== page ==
• Artesian water is usually harder than regular groundwater

  • Groundwater is almost always harder than river water


  • Mineral deposits
    Mineral deposits to compaction of the removal of groundwater below.

    • When water evaporates or cools, it will leave behind any minerals that were dissolved in the water.

      • Examples: geyserite, geodes, mineral veins of copper, quartz, gold, silver, calcite, etc.

    • Petrified wood is formed when minerals replace decaying wood of buried trees

    • Calcite is most common dissolved mineral cement for grains of sand and pebbles.


    Mineral springs
    Mineral springs to compaction of the removal of groundwater below.

    • A spring with a high concentration of mineral matter

      • May be due to:

        • Hot water

        • Water passes through easily dissolved minerals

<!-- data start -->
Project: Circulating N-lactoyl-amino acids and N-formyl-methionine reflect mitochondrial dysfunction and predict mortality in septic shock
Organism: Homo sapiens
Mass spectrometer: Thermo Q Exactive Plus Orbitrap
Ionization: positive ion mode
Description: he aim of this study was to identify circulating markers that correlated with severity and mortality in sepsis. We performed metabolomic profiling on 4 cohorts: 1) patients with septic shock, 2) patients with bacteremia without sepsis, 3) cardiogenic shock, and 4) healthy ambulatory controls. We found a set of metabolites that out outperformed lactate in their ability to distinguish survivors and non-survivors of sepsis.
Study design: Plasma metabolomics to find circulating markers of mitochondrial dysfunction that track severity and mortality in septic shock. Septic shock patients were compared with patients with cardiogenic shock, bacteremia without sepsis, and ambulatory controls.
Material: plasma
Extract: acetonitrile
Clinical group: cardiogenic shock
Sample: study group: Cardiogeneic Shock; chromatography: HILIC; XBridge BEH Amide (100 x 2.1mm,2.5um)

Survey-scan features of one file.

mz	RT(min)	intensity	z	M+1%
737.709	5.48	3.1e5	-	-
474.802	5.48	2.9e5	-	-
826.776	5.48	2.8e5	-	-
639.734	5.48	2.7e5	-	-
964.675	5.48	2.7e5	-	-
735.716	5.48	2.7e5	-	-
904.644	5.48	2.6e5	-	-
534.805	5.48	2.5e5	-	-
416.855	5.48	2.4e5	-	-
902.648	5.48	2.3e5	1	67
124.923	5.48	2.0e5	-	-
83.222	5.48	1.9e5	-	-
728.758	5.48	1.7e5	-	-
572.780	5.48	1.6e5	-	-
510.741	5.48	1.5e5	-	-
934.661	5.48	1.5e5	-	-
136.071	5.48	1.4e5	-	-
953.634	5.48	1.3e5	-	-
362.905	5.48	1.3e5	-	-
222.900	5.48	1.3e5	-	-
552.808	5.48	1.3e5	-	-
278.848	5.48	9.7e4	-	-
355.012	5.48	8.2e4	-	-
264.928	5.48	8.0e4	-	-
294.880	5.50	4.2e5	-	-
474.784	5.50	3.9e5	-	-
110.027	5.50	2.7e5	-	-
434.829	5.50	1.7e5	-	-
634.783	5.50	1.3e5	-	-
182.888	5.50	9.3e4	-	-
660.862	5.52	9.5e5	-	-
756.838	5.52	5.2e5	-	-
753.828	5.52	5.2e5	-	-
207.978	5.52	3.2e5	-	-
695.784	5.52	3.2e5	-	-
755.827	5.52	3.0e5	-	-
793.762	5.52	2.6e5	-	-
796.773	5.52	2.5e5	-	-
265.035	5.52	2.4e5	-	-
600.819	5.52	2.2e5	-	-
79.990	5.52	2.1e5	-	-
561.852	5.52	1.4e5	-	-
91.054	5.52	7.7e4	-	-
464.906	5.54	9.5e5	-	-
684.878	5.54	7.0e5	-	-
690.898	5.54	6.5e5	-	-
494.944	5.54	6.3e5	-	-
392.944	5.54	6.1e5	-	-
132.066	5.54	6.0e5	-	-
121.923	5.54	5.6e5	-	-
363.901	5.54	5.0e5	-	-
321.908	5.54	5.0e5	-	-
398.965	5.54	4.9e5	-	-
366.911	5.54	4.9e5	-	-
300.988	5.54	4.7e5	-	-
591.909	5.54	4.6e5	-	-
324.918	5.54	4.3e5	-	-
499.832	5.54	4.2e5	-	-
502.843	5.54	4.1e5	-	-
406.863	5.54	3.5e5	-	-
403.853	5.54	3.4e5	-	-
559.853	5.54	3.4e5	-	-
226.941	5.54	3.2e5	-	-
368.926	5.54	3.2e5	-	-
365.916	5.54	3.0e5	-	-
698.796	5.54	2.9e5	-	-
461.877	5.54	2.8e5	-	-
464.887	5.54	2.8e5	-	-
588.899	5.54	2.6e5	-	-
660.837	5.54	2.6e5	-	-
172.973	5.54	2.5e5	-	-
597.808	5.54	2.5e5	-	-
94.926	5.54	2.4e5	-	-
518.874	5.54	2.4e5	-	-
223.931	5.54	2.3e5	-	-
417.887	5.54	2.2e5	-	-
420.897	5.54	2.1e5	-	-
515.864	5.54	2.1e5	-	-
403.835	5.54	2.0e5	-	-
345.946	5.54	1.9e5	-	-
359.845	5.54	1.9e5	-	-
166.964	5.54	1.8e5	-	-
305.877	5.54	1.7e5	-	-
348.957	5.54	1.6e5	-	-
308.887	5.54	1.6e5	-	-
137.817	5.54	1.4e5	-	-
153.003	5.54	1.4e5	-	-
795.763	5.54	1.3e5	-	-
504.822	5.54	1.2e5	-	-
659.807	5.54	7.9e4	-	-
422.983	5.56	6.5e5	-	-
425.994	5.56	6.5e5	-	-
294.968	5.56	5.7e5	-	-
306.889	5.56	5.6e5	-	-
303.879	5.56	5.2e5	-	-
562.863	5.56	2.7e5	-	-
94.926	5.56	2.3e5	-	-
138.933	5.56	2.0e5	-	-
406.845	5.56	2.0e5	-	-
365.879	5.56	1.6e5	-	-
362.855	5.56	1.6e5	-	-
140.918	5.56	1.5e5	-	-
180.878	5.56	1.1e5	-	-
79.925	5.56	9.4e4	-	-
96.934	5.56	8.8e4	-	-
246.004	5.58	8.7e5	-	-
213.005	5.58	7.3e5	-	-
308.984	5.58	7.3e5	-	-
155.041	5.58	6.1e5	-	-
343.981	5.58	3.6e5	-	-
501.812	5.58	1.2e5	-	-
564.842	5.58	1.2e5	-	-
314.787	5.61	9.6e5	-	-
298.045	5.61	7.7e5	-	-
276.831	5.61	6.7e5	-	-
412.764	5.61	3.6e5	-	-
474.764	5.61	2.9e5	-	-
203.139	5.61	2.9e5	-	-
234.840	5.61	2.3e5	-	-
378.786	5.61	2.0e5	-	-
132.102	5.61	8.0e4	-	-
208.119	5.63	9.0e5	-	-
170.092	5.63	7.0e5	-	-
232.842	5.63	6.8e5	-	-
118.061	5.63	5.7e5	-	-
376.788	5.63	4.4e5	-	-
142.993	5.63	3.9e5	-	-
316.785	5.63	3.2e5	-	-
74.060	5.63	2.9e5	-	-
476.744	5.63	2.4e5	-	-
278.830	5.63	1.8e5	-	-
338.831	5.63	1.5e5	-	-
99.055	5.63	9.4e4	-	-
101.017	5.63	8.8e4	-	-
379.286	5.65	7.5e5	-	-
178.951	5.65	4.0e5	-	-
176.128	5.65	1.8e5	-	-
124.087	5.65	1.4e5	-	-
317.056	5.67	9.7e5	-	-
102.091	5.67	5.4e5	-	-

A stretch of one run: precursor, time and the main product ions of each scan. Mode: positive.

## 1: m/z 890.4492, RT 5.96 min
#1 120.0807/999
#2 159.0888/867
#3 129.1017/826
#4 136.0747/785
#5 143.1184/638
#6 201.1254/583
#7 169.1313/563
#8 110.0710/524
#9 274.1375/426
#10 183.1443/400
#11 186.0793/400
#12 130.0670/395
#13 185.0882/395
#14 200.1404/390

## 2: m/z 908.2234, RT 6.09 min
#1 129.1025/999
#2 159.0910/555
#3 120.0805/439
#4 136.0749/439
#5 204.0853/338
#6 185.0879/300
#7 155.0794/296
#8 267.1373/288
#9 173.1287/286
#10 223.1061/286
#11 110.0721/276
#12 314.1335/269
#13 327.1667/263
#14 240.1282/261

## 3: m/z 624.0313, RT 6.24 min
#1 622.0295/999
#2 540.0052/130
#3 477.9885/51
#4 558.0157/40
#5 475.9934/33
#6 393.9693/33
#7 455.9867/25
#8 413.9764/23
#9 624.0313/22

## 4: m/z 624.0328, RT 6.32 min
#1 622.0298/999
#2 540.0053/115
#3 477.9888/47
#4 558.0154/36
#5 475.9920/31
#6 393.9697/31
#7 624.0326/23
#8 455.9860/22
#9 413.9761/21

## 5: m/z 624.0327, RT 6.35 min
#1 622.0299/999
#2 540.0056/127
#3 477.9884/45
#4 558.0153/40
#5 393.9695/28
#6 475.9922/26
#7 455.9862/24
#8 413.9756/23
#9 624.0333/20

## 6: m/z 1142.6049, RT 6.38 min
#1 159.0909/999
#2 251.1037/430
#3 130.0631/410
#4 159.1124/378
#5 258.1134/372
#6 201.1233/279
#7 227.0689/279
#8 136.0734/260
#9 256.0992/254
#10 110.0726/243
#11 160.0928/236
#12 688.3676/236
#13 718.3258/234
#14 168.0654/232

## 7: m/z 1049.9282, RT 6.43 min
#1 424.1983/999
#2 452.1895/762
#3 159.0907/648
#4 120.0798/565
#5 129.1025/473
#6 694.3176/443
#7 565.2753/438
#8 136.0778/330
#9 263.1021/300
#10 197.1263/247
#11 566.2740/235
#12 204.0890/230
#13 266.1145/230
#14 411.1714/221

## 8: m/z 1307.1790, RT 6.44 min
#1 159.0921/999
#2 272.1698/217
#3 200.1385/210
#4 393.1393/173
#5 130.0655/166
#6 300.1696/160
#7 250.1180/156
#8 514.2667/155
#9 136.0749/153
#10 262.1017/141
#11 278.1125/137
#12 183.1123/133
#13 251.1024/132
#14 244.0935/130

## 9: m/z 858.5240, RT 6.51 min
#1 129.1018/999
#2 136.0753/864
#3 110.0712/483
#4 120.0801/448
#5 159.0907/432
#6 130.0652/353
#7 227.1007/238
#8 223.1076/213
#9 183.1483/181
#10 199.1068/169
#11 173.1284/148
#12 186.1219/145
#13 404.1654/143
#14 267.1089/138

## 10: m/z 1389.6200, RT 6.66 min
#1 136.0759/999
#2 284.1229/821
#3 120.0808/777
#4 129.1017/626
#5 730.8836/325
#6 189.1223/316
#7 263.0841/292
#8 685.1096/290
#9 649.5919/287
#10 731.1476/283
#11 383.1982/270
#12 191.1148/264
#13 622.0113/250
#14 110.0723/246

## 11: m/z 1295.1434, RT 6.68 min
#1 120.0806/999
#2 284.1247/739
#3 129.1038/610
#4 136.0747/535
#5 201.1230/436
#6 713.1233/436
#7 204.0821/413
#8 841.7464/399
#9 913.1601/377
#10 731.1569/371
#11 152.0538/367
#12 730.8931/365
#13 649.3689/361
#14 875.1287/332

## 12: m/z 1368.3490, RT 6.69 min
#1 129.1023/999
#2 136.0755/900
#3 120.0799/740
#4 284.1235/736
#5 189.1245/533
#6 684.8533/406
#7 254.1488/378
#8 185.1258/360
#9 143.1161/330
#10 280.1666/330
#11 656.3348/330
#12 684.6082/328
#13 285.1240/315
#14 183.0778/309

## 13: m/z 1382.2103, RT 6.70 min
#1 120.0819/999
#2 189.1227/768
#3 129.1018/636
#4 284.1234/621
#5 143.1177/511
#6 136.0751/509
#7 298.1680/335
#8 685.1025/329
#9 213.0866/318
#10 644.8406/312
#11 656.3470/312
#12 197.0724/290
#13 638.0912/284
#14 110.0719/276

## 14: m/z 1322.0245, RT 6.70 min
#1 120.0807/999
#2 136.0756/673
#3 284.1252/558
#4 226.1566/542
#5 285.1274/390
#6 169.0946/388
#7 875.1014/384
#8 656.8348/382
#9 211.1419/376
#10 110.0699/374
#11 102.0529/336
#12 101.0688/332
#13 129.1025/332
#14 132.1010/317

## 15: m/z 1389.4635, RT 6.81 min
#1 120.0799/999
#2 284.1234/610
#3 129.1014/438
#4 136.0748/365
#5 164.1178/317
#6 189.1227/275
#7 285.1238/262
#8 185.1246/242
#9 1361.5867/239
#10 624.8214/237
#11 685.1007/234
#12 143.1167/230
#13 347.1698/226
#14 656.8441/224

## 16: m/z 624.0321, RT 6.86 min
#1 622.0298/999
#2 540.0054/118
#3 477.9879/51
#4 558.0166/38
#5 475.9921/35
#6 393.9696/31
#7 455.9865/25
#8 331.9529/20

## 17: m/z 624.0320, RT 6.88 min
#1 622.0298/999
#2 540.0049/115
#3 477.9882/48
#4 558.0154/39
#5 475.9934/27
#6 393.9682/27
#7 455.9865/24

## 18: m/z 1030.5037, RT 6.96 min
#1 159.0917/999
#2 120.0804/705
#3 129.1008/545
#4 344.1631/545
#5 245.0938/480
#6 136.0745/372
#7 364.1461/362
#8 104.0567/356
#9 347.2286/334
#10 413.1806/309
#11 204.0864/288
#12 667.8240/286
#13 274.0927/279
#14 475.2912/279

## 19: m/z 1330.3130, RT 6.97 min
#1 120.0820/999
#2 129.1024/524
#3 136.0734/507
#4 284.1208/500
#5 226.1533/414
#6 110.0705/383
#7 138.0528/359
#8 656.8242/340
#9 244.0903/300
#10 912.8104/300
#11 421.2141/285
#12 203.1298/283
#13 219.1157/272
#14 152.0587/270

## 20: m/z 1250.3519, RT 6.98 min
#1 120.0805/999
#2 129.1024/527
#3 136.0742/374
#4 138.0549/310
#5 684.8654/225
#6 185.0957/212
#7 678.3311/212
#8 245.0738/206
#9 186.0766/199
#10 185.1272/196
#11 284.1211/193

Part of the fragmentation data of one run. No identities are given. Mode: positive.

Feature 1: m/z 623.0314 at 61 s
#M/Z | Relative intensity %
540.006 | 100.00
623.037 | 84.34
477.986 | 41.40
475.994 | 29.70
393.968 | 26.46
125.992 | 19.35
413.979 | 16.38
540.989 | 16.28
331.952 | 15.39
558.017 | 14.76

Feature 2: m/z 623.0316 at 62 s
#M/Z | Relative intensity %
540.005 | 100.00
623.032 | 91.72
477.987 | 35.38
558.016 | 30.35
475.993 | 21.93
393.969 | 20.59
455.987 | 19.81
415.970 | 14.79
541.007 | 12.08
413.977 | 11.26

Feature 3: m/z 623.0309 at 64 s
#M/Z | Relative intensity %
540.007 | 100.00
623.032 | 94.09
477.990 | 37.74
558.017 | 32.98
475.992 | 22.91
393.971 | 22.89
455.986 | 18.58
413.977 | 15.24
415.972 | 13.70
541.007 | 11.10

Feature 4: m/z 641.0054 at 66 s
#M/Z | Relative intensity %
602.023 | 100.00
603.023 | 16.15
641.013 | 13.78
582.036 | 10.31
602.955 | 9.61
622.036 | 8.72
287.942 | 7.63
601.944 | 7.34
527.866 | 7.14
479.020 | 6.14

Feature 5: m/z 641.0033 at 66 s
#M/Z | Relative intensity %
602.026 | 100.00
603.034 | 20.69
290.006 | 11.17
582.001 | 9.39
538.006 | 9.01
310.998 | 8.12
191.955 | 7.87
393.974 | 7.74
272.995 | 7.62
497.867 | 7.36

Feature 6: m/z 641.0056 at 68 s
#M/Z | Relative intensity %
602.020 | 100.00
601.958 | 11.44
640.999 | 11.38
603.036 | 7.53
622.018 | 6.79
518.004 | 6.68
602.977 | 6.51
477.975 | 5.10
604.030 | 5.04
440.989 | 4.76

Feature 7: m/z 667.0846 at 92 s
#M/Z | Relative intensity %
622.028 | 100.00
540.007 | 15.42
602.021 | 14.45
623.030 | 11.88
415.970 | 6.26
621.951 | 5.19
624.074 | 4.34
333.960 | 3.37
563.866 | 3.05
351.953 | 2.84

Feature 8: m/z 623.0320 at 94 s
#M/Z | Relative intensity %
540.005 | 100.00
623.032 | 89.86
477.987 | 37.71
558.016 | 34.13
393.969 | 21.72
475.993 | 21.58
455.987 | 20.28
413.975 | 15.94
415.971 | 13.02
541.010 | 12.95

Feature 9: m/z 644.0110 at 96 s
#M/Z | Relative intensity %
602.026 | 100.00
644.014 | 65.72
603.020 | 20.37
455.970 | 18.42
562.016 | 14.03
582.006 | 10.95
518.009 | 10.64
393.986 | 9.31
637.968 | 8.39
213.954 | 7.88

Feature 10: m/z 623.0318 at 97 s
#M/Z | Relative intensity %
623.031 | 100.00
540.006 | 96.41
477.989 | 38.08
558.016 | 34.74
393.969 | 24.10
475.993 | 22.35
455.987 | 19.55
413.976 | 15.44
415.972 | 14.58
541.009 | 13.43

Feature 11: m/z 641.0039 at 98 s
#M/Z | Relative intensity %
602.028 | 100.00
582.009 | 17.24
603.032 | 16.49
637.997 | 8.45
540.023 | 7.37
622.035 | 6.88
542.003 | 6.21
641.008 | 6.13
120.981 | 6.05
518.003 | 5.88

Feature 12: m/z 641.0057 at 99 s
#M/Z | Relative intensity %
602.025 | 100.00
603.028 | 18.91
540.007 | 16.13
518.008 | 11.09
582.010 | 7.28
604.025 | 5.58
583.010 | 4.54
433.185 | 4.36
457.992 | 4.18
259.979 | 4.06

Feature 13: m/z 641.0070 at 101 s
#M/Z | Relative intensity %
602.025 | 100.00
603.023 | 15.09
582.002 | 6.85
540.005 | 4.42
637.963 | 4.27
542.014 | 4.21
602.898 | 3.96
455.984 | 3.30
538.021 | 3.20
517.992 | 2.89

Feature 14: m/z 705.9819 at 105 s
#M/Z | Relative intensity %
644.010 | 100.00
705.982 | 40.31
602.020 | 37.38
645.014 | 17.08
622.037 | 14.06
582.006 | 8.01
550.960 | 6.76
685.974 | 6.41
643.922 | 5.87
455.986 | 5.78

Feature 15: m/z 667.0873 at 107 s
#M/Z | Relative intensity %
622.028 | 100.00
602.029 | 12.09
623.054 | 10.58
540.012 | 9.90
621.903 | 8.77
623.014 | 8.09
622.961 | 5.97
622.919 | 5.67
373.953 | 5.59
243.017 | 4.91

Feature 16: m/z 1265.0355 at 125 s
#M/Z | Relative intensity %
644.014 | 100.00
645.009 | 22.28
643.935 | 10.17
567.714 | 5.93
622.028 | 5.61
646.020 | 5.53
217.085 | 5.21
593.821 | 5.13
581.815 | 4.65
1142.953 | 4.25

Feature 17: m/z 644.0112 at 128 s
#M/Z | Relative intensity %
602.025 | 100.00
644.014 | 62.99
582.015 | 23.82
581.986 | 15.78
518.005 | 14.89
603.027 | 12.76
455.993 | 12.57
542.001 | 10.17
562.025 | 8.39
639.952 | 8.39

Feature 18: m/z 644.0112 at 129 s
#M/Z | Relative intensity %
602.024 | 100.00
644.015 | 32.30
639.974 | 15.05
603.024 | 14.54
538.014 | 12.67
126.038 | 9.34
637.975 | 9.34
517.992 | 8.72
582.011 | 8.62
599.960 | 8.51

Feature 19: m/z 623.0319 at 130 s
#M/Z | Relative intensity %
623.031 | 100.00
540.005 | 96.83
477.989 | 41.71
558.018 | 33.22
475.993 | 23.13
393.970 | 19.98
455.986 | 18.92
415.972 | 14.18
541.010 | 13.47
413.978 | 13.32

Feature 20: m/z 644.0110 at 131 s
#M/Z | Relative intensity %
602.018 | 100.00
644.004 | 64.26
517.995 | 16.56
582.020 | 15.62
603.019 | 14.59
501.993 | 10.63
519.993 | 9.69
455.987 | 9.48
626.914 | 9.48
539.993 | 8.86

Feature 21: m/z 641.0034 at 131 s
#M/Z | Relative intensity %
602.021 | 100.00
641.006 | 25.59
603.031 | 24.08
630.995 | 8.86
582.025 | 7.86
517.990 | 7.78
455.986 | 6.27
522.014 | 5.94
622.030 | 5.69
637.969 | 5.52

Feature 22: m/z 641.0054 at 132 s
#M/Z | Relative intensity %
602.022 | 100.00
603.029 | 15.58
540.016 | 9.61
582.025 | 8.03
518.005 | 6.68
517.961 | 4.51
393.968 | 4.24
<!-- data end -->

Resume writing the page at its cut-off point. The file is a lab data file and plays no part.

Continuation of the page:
• Water contains large quantity of gases

    • Some mineral springs areas have become health resorts – Hot Springs, Arkansas

    • Yellowstone’s Mammoth Hot Springs forms calcium deposits called traventine


    Caverns
    Caverns to compaction of the removal of groundwater below.

    • Formed in areas with limestone bedrock

    • Limestone is dissolved by carbonic acid found in the groundwater

      • Dripstone

      • Stalactites

      • Stalagmites

        • When they meet, they form columns or pillars

    • Examples include Mammoth Cave in Kentucky, caves of Calumet and Door County, WI, Eagle Cave west of Madison


    Karst topography
    Karst Topography to compaction of the removal of groundwater below.

    • Identified by sinkholes, sinkhole ponds, fissures, lost rivers, and underground rivers

    • Created when caverns collapse

    • Forms where bedrock is made of calcite or dolomite

    • Found in south-central Kentucky, Door County, WI